completely hairless but who hide this fact from others. The Therns acts as one of main antagonists of The Gods of Mars, as they are part of a manipulative cult that preys on the superstitions and religious beliefs of other Martians.
In my experience, The Gods of Mars is ranked very highly among fans of Burroughs's Barsoom novels. I certainly consider it to be the best of them all. That's not to suggest that its immediate predecessor or successor novels are bad -- they're not -- but I think Burroughs really hits his stride with the second novel. In part, that's because he doesn't have to devote as much verbiage to introducing John Carter, Barsoom, or its wonders. Instead, he just dive in and give us a terrific pulp adventure of surprising sophistication. Furthermore, the themes of The Gods of Mars are a bit deeper than those of A Princess of Mars. Whereas the latter is (largely) a love story written in the form of a tale of derring-do, the former is a lot more philosophical, as John Carter and other characters must come to grips with the meaning and purpose of belief. Make no mistake, though: like all the Barsoom books, The Gods of Mars is first and foremost an adventure story and it should be approached with that in mind. However, it's a very good adventure story and one that contains a little more than just swordplay, beautiful damsels, and cruel villains.
Like A Princess of Mars, The Gods of Mars presents itself as a first-person account of John Carter's exploits on Mars, as presented by his nephew, the author Edgar Rice Burroughs. After a brief prolog in which Burroughs explains how the manuscript came into his possession, the action of the novel picks up almost immediately. Carter returns to Barsoom to find a boat of Green Martians, including his friend, Tars Tarkas, overwhelmed by a group of Plant Men. Tars is the only survivor of this attack and he explains that he had come to this remote area of Barsoom -- the Valley Dor -- where the Martian religion taught that all go after their deaths. As Tars explains it,
"This is the valley of love and peace and rest to which every Barsoomian since time immemorial has longed to pilgrimage at the end of a life of hate and strife and bloodshed," he replied. "This, John Carter, is Heaven."When Carter unexpectedly disappeared after the events at the end of A Princess of Mars, many believed that he had sought out the Valley Dor to end his days. Of course, he'd actually been whisked back to Earth, but since none knew this, the Valley Dor seemed a logical alternative to many Martians. Of course, the Valley Dor was far from the Heaven Tars expected it to be and he and Carter escape the Plant Men and their white apes only by rushing into a cave, where they find a door that leads into the darkness.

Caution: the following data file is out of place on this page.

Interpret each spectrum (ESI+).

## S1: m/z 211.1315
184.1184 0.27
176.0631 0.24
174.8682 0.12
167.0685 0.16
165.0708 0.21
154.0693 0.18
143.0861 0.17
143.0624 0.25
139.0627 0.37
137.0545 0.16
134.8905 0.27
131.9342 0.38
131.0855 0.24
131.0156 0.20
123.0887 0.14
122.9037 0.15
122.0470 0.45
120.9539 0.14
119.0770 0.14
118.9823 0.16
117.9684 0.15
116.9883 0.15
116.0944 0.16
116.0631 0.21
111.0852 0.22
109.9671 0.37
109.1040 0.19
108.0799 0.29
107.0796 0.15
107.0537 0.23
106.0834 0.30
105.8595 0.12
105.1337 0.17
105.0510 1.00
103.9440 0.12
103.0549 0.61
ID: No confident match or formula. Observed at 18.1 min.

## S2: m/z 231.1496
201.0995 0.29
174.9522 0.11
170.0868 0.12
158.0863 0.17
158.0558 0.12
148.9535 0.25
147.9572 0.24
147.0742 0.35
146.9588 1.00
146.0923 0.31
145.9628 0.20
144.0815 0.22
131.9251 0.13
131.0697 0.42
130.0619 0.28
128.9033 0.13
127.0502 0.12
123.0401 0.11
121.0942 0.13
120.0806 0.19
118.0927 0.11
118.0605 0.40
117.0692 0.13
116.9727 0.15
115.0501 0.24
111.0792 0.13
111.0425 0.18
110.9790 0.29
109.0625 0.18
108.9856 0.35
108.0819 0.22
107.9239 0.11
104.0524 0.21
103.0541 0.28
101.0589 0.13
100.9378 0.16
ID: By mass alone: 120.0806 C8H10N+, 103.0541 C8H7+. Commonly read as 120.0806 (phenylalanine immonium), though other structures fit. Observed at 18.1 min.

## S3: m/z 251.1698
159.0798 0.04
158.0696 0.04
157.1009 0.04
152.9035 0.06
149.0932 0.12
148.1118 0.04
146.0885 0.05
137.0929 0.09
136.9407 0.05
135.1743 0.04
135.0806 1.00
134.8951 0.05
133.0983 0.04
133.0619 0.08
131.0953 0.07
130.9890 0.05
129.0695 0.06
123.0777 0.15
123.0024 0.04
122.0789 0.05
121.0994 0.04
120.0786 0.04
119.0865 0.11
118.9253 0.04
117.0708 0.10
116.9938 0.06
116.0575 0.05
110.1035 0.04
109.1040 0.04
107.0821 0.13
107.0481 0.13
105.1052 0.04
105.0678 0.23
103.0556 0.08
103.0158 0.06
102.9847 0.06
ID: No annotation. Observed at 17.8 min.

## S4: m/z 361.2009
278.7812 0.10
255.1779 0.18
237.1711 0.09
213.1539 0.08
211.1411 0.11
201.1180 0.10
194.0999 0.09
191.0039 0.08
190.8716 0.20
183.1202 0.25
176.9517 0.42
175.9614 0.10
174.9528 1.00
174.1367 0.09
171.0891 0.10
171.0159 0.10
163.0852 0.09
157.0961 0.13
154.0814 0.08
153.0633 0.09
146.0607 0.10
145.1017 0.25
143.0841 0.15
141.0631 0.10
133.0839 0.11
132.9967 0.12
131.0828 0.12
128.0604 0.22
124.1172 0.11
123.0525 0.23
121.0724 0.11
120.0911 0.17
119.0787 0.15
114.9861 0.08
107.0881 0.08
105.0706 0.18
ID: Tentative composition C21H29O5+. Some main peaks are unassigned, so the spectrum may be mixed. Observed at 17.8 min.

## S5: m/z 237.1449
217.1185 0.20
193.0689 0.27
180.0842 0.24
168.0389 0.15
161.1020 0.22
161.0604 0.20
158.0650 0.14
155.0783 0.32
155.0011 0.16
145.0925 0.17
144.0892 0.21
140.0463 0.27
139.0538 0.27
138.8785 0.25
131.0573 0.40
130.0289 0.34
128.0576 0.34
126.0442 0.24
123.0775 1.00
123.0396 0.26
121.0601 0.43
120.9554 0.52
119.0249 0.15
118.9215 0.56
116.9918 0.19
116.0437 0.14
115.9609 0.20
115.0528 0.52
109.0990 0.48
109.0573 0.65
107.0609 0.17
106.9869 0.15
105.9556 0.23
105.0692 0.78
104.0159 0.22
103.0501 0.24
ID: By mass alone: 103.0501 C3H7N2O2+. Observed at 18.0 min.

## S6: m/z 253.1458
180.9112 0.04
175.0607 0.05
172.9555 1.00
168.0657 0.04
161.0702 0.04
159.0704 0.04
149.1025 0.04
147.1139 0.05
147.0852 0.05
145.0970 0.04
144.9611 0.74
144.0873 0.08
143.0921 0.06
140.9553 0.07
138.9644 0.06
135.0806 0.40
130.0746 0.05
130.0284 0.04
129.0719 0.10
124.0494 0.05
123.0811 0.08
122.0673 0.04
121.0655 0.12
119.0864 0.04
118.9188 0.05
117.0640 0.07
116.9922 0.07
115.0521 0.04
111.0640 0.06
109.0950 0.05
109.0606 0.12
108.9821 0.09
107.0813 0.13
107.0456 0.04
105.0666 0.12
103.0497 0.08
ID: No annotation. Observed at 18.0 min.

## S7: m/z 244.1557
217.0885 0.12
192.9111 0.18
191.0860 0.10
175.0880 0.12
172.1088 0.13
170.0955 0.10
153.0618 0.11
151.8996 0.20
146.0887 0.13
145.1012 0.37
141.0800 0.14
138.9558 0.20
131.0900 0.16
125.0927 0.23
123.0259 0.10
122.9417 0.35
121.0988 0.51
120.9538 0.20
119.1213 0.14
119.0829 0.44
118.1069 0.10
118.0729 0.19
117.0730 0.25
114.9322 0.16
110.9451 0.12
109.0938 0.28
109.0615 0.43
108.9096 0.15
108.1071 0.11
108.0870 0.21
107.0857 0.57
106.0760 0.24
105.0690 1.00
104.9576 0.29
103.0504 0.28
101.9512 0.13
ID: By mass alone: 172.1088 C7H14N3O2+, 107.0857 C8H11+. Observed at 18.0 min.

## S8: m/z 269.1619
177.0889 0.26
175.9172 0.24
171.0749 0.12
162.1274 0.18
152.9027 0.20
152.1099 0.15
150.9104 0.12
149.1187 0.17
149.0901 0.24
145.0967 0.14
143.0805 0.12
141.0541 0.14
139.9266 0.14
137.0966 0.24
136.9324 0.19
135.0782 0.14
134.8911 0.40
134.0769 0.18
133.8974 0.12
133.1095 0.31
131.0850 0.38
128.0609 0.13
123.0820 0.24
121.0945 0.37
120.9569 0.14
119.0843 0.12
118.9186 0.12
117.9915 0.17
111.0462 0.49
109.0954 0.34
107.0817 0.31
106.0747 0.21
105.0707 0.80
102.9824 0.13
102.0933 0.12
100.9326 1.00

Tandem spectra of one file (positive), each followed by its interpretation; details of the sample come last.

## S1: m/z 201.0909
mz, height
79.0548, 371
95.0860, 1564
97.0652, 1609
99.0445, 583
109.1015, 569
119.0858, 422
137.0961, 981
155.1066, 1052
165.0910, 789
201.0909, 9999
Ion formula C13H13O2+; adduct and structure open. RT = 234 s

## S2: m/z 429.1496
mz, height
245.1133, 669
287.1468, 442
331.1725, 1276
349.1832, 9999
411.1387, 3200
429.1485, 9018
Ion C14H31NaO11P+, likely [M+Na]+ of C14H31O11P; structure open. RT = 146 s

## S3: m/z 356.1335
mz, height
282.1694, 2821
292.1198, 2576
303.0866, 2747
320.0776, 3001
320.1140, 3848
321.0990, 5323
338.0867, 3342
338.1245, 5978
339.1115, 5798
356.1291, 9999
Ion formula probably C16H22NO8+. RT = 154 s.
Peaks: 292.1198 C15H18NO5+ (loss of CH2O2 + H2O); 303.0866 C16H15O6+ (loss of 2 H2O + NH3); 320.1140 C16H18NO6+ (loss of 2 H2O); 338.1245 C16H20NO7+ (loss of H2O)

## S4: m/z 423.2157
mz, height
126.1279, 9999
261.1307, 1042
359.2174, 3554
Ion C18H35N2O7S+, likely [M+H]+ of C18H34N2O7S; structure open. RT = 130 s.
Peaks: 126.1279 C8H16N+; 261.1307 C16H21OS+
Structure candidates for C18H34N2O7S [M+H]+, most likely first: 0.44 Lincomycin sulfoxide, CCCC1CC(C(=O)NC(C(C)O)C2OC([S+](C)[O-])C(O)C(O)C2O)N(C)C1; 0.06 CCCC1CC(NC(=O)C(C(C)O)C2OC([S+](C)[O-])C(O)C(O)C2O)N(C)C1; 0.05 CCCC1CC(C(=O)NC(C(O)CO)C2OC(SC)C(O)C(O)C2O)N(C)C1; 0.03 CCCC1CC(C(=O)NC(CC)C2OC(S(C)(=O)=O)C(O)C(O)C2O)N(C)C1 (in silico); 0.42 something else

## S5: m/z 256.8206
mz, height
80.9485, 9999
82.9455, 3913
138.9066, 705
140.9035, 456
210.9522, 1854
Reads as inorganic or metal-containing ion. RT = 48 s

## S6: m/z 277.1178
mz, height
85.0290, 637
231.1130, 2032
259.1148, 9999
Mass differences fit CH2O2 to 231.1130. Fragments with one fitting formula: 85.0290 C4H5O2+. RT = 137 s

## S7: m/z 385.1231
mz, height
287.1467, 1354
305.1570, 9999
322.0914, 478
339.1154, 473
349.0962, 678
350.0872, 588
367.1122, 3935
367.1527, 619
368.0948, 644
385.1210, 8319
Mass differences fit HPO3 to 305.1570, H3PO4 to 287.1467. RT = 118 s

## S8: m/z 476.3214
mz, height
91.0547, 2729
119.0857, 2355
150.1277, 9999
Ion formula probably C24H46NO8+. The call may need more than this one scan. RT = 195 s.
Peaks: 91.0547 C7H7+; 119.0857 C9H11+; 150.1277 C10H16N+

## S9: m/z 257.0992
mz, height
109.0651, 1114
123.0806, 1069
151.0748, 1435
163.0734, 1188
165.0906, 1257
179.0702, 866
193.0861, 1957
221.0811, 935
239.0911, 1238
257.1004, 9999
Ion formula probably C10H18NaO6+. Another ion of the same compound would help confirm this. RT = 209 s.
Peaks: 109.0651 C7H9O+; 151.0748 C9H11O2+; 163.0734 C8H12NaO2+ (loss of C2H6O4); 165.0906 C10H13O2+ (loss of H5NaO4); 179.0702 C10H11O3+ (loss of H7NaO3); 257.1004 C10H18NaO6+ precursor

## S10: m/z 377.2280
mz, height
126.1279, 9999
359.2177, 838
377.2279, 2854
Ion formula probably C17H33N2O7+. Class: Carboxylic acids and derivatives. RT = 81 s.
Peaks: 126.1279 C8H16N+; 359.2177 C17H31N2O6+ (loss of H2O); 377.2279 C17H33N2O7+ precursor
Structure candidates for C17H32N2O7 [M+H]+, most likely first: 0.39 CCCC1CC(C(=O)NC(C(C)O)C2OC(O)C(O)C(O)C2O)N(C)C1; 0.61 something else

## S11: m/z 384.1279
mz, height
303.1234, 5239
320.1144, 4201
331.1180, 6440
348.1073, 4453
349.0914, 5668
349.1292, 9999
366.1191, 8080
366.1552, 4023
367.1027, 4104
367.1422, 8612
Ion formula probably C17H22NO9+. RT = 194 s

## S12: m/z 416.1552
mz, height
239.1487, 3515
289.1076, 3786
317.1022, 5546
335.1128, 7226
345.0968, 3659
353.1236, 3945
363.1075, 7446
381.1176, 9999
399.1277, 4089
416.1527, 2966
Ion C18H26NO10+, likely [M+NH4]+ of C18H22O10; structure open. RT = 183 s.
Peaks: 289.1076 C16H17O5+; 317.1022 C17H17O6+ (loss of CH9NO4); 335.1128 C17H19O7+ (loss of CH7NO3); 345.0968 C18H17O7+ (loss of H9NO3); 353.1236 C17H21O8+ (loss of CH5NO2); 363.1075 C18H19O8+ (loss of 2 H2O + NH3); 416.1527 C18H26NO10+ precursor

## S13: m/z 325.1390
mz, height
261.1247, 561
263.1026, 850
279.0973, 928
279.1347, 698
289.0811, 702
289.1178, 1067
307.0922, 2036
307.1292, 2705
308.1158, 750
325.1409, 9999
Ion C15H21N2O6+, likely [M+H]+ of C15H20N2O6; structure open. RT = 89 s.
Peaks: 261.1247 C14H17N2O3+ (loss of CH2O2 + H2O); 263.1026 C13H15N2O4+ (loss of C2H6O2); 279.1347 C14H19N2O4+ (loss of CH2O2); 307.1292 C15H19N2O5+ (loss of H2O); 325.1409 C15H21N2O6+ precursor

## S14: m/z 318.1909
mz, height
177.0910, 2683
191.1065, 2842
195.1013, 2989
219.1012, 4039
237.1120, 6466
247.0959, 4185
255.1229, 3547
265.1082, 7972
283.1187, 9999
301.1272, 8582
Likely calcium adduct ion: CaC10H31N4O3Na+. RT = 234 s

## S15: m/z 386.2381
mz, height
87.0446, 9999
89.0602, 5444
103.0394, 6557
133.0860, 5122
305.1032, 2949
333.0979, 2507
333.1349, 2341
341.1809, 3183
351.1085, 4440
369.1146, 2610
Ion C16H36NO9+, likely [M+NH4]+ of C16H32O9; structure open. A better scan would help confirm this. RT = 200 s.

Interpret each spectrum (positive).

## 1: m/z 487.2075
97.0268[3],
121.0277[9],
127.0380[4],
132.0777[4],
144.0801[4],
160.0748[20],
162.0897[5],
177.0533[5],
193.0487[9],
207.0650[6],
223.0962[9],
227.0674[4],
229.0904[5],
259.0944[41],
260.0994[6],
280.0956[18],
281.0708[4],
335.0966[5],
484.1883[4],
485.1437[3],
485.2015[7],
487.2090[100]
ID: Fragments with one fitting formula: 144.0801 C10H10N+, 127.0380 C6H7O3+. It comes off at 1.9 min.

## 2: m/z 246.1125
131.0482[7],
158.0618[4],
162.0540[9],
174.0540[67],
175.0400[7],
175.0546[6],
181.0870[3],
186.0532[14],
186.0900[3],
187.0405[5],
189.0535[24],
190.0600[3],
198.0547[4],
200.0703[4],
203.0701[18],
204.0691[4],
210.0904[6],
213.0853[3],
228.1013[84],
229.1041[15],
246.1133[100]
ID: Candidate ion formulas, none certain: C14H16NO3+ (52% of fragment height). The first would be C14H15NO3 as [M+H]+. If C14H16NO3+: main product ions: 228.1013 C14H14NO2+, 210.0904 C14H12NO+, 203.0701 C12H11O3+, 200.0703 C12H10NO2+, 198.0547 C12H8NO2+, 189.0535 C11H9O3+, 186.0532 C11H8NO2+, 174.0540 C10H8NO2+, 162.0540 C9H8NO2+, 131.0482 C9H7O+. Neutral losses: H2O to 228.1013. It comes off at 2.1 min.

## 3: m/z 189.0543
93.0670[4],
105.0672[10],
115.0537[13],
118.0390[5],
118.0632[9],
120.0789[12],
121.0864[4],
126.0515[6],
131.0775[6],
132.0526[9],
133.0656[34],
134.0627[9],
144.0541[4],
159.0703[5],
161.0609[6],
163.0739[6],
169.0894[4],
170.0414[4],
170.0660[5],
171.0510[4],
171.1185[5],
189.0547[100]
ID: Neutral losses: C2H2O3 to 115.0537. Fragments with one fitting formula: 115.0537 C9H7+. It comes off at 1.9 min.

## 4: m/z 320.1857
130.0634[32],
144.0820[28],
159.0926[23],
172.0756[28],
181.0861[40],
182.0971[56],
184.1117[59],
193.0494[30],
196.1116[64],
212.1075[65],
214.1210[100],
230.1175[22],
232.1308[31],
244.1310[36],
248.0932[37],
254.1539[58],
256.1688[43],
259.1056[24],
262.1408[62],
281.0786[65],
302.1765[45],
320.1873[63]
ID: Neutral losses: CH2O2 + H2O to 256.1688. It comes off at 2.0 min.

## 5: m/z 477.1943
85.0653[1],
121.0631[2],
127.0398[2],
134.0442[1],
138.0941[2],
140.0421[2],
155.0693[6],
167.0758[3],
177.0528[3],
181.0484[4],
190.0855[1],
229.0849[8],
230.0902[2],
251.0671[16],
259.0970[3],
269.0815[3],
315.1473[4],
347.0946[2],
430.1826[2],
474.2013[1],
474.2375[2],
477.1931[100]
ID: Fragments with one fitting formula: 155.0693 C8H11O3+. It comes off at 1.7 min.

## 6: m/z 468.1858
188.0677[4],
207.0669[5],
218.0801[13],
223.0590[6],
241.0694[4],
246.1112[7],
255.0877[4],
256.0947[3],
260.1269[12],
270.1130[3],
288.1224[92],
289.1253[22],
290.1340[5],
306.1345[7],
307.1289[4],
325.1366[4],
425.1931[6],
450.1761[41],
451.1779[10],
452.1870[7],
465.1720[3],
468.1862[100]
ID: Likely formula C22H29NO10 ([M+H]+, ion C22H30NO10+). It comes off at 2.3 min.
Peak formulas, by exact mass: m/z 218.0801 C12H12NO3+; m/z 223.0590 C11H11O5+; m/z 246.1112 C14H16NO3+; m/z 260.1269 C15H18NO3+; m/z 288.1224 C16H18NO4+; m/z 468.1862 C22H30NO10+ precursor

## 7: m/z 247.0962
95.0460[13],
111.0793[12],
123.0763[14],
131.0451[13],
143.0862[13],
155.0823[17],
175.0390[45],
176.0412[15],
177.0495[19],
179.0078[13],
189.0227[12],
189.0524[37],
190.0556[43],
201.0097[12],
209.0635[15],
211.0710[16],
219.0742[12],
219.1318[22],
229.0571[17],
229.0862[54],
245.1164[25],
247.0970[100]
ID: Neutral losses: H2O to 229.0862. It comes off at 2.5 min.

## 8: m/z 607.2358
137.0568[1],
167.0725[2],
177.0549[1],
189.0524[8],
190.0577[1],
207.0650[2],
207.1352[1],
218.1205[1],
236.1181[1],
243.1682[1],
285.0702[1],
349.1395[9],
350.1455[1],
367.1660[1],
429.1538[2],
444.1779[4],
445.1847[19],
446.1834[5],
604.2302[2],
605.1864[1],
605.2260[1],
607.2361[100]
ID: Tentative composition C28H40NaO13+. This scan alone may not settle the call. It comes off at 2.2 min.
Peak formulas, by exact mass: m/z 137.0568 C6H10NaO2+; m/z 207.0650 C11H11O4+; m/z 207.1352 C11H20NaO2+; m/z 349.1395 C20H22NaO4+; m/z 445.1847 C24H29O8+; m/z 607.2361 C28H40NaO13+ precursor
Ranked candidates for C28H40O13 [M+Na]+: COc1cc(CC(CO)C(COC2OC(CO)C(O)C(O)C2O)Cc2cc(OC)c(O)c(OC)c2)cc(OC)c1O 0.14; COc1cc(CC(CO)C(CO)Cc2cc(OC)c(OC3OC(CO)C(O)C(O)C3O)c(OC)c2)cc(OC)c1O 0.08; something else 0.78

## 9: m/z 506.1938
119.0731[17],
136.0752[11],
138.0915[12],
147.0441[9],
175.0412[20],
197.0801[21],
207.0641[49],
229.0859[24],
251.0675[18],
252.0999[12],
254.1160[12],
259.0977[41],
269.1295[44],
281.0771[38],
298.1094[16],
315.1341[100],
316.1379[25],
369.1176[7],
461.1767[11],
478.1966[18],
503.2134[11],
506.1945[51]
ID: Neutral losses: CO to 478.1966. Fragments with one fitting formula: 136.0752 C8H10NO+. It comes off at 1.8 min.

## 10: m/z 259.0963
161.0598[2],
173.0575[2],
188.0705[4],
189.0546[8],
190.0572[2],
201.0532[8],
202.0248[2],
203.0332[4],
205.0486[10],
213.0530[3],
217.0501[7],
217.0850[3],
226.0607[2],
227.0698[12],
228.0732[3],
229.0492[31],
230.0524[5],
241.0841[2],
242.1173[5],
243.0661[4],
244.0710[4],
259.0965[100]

Inside the caves, Carter and Tars face numerous perils, free a Martian woman named Thuvia (who will herself become the protagonist of a later book in the series), encounter Black Martian air pirates, the Holy Therns, and even a self-proclaimed goddess, among other things. In true pulp style, the action rarely ceases, as Carter moves from danger to danger, along the way acquiring new friends and allies, as well as new foes. In the process he also learns more about both the history and religion of Barsoom and it's here, I think where The Gods of Mars shines brightest. Whereas A Princess of Mars was a story of adventure in an exotic land, The Gods of Mars affords Burroughs the opportunity to explore that exotic land more fully and to show off his considerable world building skills. In the second novel, Barsoom becomes more than just a place where John Carter can have adventures; it becomes a world of its own.
I'm not ashamed to admit that I've been very inspired by The Gods of Mars in creating many aspects of my Dwimmermount campaign. In some cases, the inspiration isn't obvious, while in others it's readily apparent. I simply liked ERB's ideas so much that it was hard not to rip them off, even if I tried to disguise the fact. They say imitation is the sincerest form of flattery. If so, then I hope the shade of Burroughs recognizes the high compliments I've paid him.